Pandemic board game proves that cooperation can save us from the catastrophe of 2020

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For most of us in 2020, the word “pandemic” refers to the ongoing COVID 19 crisis. But for game designer Matt Leacock, “pandemic” means something much more personal. Pandemic is not only one of the most used words of the year, but also the title of Leacock’s most popular board game: a four-player adventure in which epidemiologists try to eradicate four diseases that are spreading simultaneously around the world.

Although the game has been on store shelves for the past ten years thanks to several spin-offs and expansions, current events have increased interest in the massively popular game in leaps and bounds. In a recent conversation with Washington Newsday, Leacock admitted that the pandemic has reached a new level of popularity, which he reluctantly accepts.

“When I grew up with the original game in 2004, SARS was already widespread, and in my mind pandemics were something that could happen to someone somewhere at some point,” he recalled. “I never really thought I would ever be hit by a pandemic. It’s one thing to foresee it, and another to experience it.

In the midst of my own quarantine because of COVID, I became absorbed in the Leacock pandemic. In addition to the numerous zoom interviews with Leacock, the game designer joined me, my brother and a friend for a fully remote virtual play through of the game. (I made sure to involve my brother, who is a respected licensed pharmacist, to put the core medical concepts of the game to the test) There was one sentence that we all played and kept an eye on with Zoom.

One of the characteristic features of Pandemic as a game is that unlike most salon mainstays, this game is completely cooperative. It is rooted in a concept that Leacock developed from a fairly familiar scenario. “I played some pretty competitive games with my wife and some negotiation games and found that at the end of the game I often felt worse the better I felt,” he said with a laugh. “I found that in cooperative games we really enjoyed our time together, whether we won or lost or not. And so this was part of the inspiration for shaping the pandemic. I wanted to develop a cooperative game that I could play with my wife for the family and that I really enjoyed.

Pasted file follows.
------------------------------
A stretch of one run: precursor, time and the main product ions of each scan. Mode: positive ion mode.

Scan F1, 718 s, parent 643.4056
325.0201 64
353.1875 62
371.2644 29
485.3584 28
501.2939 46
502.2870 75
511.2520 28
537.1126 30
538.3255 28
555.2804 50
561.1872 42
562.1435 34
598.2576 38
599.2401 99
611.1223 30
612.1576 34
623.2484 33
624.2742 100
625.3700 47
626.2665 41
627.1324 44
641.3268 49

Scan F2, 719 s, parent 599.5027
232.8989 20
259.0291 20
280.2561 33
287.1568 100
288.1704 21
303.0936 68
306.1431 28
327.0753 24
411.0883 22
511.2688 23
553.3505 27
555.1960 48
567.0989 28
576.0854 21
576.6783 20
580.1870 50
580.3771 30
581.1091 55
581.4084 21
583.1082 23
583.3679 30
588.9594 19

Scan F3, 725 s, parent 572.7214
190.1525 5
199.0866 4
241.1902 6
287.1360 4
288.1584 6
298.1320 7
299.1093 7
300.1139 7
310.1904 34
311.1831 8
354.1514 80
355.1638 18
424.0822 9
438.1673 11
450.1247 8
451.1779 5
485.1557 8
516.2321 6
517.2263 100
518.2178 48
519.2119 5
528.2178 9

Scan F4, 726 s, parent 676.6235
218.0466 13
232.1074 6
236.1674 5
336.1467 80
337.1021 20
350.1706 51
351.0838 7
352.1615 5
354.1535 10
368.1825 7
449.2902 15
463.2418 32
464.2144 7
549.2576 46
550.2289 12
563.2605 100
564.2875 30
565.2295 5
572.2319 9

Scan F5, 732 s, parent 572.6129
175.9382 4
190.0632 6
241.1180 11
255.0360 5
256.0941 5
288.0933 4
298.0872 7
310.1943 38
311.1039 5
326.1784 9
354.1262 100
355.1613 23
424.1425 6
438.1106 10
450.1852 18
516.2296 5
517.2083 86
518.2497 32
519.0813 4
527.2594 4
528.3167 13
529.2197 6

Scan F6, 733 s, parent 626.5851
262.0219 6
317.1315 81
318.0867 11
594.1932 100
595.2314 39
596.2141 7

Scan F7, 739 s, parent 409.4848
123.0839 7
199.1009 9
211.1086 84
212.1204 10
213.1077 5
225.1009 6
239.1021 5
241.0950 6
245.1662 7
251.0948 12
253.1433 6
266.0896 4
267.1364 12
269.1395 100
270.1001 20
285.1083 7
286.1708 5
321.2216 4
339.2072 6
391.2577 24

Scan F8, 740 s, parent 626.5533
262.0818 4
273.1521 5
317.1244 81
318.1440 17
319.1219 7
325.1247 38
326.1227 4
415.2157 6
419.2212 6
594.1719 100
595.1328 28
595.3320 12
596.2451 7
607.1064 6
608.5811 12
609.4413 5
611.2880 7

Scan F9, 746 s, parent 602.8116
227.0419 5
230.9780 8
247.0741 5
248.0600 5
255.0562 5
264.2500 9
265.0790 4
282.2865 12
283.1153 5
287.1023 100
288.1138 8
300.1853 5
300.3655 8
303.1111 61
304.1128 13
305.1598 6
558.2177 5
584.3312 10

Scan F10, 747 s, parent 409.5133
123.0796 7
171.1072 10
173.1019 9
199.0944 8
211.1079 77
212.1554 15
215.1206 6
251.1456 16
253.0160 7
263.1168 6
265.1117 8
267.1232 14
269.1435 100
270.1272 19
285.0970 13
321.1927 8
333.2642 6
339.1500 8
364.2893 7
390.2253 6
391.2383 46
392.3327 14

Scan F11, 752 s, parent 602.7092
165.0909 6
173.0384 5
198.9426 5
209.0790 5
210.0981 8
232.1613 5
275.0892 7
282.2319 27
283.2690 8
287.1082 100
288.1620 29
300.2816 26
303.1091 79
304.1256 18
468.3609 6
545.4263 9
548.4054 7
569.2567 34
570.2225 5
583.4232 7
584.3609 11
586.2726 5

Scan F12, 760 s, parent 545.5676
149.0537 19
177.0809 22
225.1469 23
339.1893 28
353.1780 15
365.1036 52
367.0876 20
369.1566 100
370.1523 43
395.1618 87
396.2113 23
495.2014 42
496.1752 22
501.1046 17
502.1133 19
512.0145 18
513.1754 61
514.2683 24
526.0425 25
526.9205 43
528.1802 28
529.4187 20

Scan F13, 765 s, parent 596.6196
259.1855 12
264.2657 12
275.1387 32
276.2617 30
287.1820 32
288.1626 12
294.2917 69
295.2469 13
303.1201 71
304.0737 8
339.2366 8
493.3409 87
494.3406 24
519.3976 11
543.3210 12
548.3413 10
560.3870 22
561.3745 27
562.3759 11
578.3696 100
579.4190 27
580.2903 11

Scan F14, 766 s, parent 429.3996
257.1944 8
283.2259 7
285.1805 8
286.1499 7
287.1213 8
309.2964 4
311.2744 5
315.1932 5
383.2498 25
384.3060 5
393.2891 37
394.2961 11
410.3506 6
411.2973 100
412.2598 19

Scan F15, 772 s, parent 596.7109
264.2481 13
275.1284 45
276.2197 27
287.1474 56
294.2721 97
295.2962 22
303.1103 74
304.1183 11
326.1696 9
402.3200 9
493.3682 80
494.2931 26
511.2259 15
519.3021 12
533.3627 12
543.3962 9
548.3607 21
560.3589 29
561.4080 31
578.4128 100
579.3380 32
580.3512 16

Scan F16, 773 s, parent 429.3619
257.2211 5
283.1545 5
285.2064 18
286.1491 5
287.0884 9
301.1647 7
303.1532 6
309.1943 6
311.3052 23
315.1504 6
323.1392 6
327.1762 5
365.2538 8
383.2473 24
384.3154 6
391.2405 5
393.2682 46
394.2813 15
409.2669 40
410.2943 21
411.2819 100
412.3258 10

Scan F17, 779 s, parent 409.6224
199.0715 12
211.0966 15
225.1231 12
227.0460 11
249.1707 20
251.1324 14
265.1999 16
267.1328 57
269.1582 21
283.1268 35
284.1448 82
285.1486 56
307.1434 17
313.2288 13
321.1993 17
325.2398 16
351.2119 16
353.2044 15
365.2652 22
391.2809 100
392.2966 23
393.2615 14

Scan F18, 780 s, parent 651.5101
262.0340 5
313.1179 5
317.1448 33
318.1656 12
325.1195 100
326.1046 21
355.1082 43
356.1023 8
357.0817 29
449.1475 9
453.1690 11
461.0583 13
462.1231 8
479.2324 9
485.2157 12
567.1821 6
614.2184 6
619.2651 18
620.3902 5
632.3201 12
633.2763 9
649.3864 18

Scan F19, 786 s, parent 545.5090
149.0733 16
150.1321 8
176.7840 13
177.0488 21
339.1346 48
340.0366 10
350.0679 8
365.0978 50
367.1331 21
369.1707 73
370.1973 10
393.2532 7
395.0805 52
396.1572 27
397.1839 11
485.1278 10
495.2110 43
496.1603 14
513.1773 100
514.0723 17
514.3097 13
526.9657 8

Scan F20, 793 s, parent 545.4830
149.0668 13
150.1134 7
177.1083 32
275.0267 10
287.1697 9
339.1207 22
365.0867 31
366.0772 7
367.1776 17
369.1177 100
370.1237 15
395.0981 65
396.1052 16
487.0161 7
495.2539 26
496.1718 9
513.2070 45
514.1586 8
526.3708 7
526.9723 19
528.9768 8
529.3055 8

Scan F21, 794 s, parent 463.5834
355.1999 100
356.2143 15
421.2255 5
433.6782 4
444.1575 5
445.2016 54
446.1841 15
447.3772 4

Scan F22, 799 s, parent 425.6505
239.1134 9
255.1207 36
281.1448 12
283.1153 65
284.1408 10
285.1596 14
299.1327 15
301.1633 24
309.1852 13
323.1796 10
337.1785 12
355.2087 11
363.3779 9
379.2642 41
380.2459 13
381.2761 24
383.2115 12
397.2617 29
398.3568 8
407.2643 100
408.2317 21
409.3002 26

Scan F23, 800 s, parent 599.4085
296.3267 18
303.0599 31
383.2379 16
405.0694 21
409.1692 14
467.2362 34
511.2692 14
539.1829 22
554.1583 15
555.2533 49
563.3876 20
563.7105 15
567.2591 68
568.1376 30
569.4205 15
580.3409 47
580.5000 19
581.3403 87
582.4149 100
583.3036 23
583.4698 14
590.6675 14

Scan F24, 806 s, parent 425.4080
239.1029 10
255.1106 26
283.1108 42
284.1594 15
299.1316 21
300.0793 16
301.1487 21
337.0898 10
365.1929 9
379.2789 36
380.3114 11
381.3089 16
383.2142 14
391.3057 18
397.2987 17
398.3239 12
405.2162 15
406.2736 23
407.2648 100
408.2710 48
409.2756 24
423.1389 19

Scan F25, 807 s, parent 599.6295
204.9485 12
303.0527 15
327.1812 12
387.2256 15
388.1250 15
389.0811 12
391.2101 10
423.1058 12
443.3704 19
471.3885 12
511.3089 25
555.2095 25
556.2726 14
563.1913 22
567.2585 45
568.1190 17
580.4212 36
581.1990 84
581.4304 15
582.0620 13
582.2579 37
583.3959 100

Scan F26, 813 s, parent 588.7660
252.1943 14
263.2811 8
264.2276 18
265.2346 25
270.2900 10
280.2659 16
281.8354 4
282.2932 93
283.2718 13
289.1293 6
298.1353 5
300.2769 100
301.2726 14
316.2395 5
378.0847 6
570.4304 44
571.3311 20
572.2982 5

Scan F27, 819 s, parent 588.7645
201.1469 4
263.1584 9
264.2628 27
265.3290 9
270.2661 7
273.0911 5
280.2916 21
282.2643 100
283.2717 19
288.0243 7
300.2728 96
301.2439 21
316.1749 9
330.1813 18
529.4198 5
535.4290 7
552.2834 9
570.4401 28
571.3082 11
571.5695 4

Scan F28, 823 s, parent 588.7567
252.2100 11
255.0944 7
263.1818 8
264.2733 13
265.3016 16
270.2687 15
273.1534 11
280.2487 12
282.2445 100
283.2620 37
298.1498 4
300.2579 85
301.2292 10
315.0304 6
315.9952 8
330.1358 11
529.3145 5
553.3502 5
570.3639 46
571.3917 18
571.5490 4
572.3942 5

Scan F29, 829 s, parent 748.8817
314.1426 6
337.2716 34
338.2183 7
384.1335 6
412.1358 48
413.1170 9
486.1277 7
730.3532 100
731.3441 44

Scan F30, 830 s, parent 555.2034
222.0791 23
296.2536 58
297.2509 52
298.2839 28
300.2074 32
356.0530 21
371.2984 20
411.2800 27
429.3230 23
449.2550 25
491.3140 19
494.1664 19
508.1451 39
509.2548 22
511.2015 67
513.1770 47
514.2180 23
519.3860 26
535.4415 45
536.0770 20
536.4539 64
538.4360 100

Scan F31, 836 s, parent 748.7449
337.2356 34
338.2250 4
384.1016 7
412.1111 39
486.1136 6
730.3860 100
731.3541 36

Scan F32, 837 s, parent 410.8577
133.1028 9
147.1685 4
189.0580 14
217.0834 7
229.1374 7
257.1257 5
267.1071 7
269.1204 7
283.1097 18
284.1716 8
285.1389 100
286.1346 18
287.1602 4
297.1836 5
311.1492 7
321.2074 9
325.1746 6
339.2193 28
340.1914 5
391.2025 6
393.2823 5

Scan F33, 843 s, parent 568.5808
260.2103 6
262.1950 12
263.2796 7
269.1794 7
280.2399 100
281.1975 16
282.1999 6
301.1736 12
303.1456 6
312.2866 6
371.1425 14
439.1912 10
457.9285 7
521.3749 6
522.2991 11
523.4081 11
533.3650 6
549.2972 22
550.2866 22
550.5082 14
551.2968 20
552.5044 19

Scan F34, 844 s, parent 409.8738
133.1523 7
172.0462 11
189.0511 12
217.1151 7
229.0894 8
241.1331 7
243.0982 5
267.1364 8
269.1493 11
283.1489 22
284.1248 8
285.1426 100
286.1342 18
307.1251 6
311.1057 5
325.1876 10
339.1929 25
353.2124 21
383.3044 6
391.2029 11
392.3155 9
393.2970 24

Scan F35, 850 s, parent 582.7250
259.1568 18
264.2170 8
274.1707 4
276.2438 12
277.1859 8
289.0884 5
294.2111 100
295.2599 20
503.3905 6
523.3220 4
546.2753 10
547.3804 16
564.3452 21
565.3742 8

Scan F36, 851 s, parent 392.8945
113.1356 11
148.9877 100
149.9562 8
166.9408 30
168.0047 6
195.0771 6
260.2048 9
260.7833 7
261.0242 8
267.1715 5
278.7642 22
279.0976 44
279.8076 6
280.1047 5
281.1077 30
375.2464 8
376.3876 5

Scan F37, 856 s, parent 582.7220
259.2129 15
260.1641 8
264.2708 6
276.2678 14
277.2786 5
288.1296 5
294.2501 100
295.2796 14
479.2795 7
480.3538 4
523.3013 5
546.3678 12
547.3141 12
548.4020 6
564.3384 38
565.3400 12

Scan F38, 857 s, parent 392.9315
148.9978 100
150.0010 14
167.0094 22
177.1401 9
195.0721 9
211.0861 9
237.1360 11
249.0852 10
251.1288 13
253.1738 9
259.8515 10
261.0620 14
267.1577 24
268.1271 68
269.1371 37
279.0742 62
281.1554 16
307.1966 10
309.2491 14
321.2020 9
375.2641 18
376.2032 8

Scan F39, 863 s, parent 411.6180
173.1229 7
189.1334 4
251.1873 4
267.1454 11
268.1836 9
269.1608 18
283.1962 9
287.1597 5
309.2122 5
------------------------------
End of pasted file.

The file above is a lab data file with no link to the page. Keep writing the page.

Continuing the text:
And with this central inspiration in mind, our quartet of epidemiologists was formed after a fifth person, our socially detached game leader, drew four random role cards consisting of a paramedic, a scientist, a dispatcher and a quarantine specialist. These roles are only four of seven possibilities included in the basic game, and each of these roles has a super-strong ability paired with it. My role as a medic has a special place in the heart of Leacock. She is a cleaner who eliminates large swaths of disease in the course of a turn.

“I was playing around and just trying out different effects when I developed it, and I remember coming across the Medic effect and thinking, ‘Wow, that’s super strong, that’ll ruin the game,'” said Leacock. “And so we played and it was just so much fun to do that… I wanted to make the powers so strong that you’d think they would break it to a certain degree.

As for the rest of our roles, the scientist, who was taken over by Leacock himself, has a faster way to cure diseases, while the dispatcher can move players more freely to certain locations to help them find cures or eliminate diseases. The quarantine specialist, who was appropriately assigned to my brother, helped to prevent the spread of the disease in the connected countries.

From the top level it is not difficult to understand how these different skills can complement each other, and these scenarios played out perfectly in our game. When black colored disease cubes began to conquer the eastern part of the map, we kept our quarantine specialist in place to stifle outbreaks as they happened early on. I, on the other hand, was transferred to North and South America, where yellow disease cubes quickly took control of Buenos Aires and the Los Angeles area. On the other side of the globe, our dispatcher and our scientist met at certain locations to exchange maps that would later help Leacock cure our first disease.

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